by Guy Somerset
Quandary: A young man becomes acquainted with a young woman across a great distance. Although they have never met the two souls exchange many letters which gradually evince passion. Through years these individuals share their glories and their failures; congratulating one another in victory and consoling one another in defeat. They confide their greatest hopes as well as confess their deepest fears; all which neither would dare voice to another. In time the eventual paramours can delay no longer and determine to meet. Whereupon catastrophe strikes - one is not physically attracted to the other. Afterward follows an eventual but permanent break in both their correspondence and acquaintance.
Question: Was it or was it not true love?
Of course there is no answer to this query. Or, perhaps better stated, there are incalculable answers - as many resolutions as readers of the excerpt. The facts one chooses to cast as most significant are those most likely to convey a resolution.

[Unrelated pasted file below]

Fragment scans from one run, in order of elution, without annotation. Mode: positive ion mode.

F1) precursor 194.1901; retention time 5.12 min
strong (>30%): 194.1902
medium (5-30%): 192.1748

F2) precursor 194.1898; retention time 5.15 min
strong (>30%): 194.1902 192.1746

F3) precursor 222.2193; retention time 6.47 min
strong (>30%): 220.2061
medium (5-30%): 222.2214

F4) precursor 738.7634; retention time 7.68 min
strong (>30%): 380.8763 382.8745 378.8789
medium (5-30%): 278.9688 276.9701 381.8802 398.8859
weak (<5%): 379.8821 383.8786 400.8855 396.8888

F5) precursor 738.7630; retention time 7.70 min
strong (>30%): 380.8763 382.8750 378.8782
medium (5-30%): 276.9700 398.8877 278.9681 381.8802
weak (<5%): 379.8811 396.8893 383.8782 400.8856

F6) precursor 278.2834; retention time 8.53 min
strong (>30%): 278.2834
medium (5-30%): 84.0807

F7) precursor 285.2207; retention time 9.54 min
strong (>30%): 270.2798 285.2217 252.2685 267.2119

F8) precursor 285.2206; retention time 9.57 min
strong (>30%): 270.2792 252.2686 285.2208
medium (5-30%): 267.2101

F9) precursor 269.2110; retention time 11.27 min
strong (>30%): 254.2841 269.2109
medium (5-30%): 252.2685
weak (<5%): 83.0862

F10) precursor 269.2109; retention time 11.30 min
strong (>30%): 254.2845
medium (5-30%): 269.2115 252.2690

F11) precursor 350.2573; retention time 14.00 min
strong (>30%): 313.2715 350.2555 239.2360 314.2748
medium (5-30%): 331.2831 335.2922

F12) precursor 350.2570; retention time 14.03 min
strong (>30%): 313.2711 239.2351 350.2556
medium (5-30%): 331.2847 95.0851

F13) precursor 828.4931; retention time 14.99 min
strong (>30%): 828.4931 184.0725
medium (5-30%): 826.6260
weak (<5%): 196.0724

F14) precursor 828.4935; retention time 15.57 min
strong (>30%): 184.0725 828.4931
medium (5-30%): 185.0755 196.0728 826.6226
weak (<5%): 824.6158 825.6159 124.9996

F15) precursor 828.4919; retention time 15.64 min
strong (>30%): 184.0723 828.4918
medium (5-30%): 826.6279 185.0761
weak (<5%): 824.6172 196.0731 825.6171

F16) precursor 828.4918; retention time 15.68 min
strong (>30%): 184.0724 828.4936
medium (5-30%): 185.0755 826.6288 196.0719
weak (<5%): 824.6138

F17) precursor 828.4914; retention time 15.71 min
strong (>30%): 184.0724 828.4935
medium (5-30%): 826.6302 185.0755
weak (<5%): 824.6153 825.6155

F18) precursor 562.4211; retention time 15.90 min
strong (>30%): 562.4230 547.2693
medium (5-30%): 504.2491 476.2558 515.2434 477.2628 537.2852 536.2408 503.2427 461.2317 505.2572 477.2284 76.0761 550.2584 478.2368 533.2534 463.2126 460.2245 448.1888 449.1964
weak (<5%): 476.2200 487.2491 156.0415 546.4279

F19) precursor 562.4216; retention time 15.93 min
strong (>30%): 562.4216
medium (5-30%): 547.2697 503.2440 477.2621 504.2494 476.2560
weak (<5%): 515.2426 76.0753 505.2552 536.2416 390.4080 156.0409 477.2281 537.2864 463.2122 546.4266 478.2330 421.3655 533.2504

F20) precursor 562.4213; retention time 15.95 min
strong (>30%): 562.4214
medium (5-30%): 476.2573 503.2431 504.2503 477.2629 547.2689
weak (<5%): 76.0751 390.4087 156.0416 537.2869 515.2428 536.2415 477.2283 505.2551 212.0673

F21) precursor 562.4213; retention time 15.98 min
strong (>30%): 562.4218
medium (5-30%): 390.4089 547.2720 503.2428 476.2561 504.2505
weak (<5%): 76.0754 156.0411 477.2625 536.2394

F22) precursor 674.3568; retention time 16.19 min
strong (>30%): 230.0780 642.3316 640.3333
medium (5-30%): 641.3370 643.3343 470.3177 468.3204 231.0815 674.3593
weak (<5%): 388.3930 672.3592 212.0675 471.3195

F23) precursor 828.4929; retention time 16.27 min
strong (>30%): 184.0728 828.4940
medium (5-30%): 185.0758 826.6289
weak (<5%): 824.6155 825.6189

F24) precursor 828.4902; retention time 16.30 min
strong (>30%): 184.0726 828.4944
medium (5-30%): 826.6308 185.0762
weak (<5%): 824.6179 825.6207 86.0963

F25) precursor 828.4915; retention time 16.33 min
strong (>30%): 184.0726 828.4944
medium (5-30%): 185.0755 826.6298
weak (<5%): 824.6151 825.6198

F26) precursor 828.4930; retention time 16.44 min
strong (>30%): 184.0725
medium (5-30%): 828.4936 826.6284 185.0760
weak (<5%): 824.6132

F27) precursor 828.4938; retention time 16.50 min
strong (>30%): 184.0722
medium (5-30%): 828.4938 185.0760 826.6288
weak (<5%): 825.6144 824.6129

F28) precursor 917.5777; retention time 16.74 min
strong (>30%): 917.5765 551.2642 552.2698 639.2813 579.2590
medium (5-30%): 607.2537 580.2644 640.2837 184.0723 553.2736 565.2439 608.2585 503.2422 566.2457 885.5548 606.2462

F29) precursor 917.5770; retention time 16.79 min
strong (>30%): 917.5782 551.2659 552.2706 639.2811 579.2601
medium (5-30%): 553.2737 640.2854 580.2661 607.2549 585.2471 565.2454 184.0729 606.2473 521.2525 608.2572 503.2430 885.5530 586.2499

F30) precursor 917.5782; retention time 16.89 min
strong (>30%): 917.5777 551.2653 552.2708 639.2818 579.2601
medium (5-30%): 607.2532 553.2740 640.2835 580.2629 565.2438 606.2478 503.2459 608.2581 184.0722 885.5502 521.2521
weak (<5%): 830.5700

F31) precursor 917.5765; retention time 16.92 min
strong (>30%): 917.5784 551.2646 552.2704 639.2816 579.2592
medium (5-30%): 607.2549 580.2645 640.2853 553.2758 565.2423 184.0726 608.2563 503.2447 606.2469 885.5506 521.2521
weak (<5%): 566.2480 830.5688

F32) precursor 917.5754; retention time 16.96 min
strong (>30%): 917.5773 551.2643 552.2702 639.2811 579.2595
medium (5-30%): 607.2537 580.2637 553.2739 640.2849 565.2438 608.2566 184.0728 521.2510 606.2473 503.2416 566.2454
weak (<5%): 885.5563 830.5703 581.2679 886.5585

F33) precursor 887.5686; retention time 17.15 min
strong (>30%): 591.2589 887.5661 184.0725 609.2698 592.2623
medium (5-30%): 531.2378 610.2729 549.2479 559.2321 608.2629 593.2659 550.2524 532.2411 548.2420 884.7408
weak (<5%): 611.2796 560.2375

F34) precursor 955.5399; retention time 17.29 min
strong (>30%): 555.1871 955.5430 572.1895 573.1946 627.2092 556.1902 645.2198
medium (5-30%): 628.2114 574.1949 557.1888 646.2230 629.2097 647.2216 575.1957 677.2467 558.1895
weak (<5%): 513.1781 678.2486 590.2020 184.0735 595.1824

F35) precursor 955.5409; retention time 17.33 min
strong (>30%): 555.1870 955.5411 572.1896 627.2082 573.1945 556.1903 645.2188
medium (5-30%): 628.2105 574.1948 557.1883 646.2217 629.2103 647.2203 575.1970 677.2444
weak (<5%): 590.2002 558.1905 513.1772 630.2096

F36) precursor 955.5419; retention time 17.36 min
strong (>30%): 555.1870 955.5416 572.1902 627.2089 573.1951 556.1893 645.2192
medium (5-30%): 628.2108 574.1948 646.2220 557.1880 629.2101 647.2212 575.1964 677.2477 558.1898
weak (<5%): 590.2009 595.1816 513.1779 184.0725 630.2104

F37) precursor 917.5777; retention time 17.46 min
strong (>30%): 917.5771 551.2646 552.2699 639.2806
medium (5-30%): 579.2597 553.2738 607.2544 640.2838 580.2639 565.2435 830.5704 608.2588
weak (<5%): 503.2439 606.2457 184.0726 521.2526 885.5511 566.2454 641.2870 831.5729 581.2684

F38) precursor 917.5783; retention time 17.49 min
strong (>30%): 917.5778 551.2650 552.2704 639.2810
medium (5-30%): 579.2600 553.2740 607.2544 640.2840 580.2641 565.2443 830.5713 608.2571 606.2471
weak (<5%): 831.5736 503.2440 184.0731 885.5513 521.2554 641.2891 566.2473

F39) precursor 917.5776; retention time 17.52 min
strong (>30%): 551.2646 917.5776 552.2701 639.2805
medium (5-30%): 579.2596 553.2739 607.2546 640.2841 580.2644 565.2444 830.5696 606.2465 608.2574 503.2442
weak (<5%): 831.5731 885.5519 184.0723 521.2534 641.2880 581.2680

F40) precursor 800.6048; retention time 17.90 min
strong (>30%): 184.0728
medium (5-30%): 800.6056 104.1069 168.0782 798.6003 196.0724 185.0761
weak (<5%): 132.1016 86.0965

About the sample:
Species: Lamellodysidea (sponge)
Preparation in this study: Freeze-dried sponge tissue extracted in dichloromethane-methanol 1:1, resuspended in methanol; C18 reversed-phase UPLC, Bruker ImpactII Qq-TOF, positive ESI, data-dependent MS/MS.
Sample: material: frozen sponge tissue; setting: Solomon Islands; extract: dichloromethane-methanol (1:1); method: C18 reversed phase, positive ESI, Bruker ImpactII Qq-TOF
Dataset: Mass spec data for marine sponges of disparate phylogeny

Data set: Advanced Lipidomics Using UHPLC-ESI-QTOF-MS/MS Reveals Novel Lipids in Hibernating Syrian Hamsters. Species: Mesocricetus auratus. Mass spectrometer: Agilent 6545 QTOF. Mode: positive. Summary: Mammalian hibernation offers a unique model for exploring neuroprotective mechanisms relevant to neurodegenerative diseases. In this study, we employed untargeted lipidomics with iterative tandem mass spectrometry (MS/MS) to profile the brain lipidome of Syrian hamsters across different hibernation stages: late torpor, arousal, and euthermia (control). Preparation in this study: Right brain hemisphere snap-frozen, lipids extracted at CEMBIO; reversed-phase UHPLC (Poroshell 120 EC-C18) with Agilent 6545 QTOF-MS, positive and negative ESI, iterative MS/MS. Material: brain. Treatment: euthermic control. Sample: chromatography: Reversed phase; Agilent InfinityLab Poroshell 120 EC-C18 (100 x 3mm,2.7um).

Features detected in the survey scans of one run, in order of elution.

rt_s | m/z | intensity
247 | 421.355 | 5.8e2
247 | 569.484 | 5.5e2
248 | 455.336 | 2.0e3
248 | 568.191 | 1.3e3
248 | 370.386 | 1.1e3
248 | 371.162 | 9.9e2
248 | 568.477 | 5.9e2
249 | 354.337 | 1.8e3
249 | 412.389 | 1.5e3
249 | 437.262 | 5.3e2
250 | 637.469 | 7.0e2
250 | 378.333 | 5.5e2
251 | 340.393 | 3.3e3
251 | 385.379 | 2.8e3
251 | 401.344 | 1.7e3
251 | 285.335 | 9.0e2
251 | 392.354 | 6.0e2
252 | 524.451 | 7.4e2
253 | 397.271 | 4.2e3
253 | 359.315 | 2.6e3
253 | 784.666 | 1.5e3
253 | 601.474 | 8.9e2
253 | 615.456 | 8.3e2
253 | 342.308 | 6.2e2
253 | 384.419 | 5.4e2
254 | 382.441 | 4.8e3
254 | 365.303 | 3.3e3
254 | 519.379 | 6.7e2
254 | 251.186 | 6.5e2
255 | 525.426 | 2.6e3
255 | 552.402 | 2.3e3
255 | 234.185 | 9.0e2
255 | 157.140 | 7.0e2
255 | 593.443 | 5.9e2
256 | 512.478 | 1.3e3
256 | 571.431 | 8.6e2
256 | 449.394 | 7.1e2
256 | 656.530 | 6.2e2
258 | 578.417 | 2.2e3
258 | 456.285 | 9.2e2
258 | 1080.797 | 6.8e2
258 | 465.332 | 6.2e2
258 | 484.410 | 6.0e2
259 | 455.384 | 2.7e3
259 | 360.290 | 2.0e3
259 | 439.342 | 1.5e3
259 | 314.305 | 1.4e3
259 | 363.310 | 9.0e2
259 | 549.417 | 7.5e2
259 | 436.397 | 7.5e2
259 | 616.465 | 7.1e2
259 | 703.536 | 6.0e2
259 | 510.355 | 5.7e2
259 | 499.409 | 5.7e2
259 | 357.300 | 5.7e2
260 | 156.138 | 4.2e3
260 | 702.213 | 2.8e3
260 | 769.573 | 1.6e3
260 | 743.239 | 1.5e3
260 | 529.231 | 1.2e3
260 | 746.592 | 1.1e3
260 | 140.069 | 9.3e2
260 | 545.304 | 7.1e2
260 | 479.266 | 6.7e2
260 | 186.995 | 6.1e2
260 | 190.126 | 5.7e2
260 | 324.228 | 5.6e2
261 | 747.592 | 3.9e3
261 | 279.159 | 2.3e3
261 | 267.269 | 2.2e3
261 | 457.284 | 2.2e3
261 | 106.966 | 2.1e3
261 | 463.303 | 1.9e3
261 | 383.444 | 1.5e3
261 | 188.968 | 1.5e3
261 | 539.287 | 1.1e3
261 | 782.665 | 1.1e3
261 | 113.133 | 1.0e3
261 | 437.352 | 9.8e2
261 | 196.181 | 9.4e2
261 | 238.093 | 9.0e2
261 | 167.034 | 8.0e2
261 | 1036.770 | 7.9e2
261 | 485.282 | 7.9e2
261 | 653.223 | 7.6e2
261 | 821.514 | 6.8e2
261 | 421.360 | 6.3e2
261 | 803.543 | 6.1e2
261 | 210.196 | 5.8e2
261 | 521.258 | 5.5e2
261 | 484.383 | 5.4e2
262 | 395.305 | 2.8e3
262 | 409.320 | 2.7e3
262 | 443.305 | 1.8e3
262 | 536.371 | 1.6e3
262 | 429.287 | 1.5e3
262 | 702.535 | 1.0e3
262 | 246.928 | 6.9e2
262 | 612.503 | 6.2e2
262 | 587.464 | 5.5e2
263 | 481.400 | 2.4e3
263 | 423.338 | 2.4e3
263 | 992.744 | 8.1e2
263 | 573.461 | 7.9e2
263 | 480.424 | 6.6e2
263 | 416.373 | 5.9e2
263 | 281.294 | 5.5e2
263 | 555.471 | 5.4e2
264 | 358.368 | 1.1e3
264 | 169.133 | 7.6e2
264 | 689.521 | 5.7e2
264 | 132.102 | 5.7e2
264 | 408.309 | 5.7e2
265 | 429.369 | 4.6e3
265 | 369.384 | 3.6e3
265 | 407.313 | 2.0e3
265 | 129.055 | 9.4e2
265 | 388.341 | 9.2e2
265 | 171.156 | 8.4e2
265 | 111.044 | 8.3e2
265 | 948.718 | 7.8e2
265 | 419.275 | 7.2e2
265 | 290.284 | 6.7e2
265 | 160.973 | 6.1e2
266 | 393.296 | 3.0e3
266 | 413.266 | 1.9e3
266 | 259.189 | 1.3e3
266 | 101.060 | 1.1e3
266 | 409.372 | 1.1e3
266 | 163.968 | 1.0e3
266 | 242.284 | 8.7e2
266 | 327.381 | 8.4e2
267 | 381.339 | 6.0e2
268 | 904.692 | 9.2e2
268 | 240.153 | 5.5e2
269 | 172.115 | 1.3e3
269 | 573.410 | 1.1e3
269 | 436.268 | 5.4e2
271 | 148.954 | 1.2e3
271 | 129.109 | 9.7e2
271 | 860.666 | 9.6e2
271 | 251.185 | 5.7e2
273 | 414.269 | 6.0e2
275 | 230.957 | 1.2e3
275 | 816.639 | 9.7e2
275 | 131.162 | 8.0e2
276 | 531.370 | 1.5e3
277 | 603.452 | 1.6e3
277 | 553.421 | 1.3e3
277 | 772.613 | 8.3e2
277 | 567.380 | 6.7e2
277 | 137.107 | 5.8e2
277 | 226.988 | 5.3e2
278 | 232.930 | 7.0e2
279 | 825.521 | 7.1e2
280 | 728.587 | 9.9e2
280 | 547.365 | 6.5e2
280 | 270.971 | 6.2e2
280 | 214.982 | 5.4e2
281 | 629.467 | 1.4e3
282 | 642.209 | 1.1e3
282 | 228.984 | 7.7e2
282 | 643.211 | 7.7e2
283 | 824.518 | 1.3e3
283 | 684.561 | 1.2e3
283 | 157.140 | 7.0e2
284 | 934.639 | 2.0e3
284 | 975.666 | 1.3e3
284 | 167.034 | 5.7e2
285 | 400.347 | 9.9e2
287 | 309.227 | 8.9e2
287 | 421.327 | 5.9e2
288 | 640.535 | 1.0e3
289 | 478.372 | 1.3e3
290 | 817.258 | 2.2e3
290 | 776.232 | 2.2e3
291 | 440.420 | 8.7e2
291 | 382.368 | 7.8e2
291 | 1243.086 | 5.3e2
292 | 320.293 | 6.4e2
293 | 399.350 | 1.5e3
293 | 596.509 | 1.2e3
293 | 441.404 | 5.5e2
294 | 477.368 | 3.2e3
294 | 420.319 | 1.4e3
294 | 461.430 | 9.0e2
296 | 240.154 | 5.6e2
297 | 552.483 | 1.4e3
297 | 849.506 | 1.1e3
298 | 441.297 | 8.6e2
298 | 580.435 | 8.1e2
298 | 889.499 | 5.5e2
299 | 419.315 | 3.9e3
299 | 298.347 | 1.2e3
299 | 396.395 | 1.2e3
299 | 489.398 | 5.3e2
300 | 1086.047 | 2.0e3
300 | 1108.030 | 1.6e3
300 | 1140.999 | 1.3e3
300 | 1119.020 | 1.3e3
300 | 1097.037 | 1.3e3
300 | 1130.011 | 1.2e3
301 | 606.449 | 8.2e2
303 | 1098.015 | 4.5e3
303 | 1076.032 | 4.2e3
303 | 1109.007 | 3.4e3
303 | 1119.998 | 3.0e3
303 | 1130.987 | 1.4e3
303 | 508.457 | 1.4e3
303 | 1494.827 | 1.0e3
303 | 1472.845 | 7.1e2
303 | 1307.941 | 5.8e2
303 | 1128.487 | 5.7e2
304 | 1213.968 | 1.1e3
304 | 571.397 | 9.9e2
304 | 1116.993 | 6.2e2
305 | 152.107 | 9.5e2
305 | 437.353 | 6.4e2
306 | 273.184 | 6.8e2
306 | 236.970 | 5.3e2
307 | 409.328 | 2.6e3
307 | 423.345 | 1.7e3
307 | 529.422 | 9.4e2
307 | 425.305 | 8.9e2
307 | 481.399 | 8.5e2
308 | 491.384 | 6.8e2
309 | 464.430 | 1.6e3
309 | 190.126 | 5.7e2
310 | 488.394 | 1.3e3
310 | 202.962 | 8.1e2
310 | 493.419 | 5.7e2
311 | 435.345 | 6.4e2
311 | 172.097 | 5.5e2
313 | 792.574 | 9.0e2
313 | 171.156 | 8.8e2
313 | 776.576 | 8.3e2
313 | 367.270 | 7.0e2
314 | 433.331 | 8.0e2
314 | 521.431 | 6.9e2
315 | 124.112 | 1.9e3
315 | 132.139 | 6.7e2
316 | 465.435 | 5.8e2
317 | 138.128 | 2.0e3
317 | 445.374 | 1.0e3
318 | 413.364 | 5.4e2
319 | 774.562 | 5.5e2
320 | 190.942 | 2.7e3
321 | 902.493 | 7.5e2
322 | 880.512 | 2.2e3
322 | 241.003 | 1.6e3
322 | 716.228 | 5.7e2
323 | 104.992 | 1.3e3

Thus it was scarcely two weeks ago, in an interview for the Sunday morning news program Meet the Press airing January 22, Trump Advisor Kellyanne Conway was facing a priggishly hostile anchor intent on the childish tactic of surfeit certainty while challenging a claim regarding attendance at the Inauguration.
To wit, host Chuck "Chinless Wonder" Todd was adamant Trump lied when asserting his crowd was larger than that for the same ceremony of Barack Obama. Todd, fixated on proving mendacity, refused to adequately allow Conway to explain the metric by which Trump believed his statement to be true.
After several moments Conway, clearly flustered by the hysterically adversarial tone of her interlocutor, stated Todd could report the matter according to his desired facts while Trump and his team would use their own alternative facts. (Ultimately it was explained the President considered his Inauguration had the "highest viewership" by virtue of physical presence coupled with virtual attendance via Internet.)